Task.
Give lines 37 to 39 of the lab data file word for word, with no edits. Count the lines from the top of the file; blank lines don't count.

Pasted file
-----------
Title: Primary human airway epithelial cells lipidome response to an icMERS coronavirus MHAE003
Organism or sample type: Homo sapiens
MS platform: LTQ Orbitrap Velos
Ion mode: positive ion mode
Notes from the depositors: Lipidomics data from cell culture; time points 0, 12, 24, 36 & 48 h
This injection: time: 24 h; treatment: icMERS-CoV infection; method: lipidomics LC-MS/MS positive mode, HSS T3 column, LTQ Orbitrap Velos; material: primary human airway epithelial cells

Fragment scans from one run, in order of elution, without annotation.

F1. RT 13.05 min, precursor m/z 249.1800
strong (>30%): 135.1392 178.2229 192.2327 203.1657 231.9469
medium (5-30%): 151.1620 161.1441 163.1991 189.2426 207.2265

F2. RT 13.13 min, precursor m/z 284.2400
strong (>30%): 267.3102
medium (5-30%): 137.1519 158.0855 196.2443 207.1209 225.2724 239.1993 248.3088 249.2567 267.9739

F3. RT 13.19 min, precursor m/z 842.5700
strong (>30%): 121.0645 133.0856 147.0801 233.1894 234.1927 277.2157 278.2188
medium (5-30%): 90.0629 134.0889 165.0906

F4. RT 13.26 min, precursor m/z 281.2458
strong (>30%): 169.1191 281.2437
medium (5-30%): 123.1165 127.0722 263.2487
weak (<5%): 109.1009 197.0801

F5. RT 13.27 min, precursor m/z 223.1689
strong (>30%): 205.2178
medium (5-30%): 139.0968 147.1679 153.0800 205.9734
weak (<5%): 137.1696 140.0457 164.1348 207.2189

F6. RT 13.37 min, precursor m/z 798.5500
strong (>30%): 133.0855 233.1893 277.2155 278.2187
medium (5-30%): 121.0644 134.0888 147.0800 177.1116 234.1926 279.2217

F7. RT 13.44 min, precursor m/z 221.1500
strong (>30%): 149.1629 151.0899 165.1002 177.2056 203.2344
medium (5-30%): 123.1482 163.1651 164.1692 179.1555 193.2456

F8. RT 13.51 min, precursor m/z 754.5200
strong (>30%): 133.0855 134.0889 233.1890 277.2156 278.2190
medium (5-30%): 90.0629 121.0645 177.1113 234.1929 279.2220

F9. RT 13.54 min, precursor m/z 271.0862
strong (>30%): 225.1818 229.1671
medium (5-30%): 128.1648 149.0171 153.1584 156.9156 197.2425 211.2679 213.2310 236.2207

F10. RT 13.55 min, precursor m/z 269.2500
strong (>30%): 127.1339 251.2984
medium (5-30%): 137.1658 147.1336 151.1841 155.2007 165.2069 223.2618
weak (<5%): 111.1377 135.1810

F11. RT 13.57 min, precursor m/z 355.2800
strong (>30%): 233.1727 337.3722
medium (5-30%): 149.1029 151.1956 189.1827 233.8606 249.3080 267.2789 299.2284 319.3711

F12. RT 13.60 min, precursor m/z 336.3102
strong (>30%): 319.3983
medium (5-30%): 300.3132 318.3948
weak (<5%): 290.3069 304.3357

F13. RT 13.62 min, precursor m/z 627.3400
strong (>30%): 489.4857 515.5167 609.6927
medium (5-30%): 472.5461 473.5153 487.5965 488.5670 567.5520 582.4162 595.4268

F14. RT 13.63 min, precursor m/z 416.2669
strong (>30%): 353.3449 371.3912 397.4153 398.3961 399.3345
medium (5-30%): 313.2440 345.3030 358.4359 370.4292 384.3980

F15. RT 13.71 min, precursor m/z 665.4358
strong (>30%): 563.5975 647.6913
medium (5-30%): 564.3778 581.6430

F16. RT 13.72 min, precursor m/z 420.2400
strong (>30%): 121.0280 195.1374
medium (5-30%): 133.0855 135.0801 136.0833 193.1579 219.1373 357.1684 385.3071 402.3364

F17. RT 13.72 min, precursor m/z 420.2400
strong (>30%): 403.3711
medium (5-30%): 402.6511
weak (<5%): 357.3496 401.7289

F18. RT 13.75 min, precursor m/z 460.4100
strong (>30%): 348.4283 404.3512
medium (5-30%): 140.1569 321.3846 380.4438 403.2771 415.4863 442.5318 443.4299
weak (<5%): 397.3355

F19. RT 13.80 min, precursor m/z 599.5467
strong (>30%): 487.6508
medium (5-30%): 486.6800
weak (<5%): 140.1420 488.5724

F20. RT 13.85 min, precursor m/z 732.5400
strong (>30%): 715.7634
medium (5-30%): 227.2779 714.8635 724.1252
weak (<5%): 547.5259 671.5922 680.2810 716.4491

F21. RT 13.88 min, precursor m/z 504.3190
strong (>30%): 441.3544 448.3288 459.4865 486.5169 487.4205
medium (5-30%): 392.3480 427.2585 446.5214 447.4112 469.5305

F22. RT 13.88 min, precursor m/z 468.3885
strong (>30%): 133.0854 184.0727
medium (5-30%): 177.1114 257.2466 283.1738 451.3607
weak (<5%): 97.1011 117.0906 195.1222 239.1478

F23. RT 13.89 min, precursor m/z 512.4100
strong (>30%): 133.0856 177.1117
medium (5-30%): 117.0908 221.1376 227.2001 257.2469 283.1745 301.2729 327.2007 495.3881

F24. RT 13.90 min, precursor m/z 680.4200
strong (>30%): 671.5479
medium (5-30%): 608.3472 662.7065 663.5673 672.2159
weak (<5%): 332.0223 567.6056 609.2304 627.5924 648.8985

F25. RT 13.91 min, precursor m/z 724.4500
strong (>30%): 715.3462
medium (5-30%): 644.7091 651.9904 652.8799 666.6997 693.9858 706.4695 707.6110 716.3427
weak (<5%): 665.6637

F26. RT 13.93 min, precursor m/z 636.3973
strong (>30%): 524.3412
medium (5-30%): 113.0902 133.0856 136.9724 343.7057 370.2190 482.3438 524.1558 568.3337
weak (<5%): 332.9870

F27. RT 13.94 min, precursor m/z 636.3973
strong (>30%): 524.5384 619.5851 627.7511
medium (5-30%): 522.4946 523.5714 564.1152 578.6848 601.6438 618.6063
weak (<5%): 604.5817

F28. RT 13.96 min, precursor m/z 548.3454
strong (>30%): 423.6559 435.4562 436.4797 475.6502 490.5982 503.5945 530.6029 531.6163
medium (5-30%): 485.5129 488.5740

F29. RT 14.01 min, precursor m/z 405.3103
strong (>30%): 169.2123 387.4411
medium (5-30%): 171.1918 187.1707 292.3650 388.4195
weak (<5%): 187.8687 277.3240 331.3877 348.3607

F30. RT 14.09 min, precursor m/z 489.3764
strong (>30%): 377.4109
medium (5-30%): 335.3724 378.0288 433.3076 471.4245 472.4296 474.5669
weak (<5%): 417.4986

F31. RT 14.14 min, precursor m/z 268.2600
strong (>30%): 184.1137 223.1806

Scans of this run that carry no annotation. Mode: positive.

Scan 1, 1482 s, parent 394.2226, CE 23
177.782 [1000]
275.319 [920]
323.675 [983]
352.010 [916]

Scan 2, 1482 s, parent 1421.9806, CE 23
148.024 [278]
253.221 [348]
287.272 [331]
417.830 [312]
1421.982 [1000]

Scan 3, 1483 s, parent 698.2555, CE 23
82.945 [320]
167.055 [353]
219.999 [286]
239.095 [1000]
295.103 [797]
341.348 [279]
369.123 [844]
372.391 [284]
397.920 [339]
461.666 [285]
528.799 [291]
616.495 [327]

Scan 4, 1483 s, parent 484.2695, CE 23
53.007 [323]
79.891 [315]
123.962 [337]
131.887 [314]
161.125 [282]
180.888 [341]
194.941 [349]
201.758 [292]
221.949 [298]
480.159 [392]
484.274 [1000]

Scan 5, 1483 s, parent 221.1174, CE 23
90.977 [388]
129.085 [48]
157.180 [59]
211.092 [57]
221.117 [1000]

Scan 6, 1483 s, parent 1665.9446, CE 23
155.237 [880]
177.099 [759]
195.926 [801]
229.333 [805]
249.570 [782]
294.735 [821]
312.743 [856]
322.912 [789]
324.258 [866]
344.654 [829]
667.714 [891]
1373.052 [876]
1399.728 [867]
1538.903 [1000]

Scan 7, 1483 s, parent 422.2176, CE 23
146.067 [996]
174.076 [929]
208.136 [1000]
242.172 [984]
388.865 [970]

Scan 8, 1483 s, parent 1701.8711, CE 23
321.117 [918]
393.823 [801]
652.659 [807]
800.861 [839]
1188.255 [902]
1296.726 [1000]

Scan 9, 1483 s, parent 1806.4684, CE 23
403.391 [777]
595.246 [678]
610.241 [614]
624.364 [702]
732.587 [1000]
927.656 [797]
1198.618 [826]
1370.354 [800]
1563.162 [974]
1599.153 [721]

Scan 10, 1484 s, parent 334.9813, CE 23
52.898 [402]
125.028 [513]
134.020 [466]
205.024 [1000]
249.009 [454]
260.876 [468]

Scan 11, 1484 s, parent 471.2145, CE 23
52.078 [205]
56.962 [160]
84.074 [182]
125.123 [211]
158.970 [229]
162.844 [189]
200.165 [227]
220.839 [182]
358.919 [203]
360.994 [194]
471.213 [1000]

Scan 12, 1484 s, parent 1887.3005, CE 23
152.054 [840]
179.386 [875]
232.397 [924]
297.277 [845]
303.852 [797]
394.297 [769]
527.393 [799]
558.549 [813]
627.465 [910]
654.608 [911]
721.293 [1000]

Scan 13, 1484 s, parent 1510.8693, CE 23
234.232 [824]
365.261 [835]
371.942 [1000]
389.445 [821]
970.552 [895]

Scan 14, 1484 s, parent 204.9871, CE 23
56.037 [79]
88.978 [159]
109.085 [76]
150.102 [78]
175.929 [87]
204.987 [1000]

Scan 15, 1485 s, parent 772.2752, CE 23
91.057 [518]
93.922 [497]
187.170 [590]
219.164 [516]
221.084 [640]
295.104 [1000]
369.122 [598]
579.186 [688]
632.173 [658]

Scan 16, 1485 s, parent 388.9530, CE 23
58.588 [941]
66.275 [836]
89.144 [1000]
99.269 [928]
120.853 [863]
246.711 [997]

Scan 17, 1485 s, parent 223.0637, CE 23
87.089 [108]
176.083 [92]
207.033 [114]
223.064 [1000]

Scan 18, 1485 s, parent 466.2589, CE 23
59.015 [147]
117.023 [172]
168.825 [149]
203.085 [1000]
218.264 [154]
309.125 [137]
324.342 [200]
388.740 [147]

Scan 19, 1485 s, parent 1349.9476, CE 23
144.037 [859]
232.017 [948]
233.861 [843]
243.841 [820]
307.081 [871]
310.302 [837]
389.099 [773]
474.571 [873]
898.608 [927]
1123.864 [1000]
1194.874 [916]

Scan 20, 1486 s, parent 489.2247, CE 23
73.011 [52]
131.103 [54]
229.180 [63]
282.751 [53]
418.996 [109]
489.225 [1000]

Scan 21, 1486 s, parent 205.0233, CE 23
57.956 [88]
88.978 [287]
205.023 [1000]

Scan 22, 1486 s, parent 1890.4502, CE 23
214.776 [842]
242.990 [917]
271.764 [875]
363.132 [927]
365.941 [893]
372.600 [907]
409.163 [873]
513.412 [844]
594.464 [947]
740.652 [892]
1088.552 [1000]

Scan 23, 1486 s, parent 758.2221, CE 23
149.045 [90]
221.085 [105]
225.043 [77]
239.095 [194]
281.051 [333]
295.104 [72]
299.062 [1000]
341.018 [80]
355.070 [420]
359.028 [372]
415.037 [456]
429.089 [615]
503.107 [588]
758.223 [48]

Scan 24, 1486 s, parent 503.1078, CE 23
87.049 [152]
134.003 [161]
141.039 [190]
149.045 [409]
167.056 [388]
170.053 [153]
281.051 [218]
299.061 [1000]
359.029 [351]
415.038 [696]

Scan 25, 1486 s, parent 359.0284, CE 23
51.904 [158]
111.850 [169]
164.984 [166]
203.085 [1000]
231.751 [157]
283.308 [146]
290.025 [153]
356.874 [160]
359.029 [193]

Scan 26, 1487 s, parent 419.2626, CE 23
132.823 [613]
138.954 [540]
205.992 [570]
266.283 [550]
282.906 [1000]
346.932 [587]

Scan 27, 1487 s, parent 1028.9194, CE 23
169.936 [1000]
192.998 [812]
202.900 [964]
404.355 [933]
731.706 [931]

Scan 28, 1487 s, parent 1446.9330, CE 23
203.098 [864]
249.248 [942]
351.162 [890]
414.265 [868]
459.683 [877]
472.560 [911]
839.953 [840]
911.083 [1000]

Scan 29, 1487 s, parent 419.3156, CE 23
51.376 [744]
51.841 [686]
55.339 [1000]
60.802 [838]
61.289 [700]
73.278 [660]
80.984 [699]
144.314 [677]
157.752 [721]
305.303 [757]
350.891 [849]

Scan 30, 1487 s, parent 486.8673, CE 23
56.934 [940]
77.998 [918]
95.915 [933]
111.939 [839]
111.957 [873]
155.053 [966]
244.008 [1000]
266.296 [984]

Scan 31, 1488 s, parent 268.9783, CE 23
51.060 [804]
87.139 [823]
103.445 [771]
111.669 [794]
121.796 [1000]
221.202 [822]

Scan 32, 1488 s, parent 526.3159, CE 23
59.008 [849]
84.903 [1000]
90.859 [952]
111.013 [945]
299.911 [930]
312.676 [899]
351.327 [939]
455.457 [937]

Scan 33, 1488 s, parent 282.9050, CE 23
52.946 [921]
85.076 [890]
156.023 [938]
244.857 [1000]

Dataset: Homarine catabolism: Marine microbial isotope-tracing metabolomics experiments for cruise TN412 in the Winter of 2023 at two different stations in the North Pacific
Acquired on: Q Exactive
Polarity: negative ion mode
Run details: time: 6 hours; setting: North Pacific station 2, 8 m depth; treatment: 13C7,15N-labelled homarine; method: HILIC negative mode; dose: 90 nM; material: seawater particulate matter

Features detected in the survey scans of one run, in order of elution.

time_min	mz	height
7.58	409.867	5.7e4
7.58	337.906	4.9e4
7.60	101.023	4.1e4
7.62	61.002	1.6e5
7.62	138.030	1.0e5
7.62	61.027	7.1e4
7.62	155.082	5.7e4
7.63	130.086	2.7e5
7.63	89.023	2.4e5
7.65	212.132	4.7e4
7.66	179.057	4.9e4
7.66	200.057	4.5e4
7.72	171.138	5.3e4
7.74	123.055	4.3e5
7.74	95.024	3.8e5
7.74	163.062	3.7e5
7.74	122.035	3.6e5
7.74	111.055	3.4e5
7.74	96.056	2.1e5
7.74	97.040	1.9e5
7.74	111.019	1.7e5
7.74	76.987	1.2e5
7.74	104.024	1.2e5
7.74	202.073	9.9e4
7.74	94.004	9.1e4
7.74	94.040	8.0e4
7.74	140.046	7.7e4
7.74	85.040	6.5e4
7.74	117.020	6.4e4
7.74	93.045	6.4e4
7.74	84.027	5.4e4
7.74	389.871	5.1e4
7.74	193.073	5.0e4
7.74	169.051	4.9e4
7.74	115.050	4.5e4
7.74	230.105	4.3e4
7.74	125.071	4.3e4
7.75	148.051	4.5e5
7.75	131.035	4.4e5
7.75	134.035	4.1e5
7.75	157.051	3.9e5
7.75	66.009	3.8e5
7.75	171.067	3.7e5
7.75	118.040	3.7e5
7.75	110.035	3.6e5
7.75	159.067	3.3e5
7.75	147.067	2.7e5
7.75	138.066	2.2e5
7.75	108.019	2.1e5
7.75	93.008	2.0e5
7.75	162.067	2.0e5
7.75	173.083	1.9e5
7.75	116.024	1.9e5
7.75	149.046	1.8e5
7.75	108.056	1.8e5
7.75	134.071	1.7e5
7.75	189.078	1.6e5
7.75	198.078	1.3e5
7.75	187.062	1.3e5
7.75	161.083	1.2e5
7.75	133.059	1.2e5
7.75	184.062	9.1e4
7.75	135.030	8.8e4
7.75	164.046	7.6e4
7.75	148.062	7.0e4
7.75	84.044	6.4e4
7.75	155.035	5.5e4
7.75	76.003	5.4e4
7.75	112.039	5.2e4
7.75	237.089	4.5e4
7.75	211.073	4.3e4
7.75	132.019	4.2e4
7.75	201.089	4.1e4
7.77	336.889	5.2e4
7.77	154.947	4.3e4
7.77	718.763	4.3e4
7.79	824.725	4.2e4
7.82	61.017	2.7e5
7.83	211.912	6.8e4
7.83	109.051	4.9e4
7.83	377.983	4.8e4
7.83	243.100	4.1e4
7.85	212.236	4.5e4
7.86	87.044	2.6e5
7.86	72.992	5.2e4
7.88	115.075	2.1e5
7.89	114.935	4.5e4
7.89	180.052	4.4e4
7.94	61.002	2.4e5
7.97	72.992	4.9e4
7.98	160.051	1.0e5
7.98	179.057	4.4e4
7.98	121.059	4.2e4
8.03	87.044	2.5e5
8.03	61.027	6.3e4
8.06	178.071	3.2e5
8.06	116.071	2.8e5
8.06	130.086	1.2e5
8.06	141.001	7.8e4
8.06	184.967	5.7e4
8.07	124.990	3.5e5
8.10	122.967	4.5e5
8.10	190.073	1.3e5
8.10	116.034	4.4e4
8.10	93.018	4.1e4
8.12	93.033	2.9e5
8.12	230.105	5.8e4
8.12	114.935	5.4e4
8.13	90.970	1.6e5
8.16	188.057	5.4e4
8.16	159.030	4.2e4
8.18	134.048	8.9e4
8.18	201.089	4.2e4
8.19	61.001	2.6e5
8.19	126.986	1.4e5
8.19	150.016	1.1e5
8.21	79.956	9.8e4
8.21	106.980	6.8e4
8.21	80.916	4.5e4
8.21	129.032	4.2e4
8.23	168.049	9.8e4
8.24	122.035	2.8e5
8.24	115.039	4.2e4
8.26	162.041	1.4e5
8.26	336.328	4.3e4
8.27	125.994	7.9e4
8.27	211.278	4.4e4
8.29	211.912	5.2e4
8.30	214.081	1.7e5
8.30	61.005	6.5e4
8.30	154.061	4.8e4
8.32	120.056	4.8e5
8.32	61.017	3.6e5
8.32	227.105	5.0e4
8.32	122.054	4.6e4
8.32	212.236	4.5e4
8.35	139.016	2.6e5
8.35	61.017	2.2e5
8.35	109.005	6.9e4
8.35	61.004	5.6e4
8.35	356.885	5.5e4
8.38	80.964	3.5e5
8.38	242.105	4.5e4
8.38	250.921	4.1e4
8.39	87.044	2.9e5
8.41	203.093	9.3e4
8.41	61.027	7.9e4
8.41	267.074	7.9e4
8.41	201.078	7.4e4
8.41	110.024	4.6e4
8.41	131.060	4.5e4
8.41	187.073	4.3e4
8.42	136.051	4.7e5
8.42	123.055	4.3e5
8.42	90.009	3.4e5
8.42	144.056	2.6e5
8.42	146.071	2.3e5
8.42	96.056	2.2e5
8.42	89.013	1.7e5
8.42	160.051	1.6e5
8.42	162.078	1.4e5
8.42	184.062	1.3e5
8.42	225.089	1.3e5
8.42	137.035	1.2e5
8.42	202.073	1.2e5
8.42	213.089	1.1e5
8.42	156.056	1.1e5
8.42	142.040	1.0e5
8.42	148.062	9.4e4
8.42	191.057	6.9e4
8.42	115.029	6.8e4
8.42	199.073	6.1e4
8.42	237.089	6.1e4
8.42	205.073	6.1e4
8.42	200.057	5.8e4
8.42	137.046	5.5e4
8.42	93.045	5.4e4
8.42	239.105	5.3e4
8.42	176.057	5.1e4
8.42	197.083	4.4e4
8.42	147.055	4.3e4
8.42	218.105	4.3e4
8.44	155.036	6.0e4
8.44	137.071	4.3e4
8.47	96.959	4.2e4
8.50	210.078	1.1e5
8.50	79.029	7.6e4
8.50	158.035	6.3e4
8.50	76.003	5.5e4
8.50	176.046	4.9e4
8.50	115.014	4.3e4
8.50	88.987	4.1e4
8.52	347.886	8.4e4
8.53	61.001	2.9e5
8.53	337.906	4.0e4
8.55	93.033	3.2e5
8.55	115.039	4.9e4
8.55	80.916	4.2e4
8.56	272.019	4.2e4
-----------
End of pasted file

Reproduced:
F10. RT 13.55 min, precursor m/z 269.2500
strong (>30%): 127.1339 251.2984
medium (5-30%): 137.1658 147.1336 151.1841 155.2007 165.2069 223.2618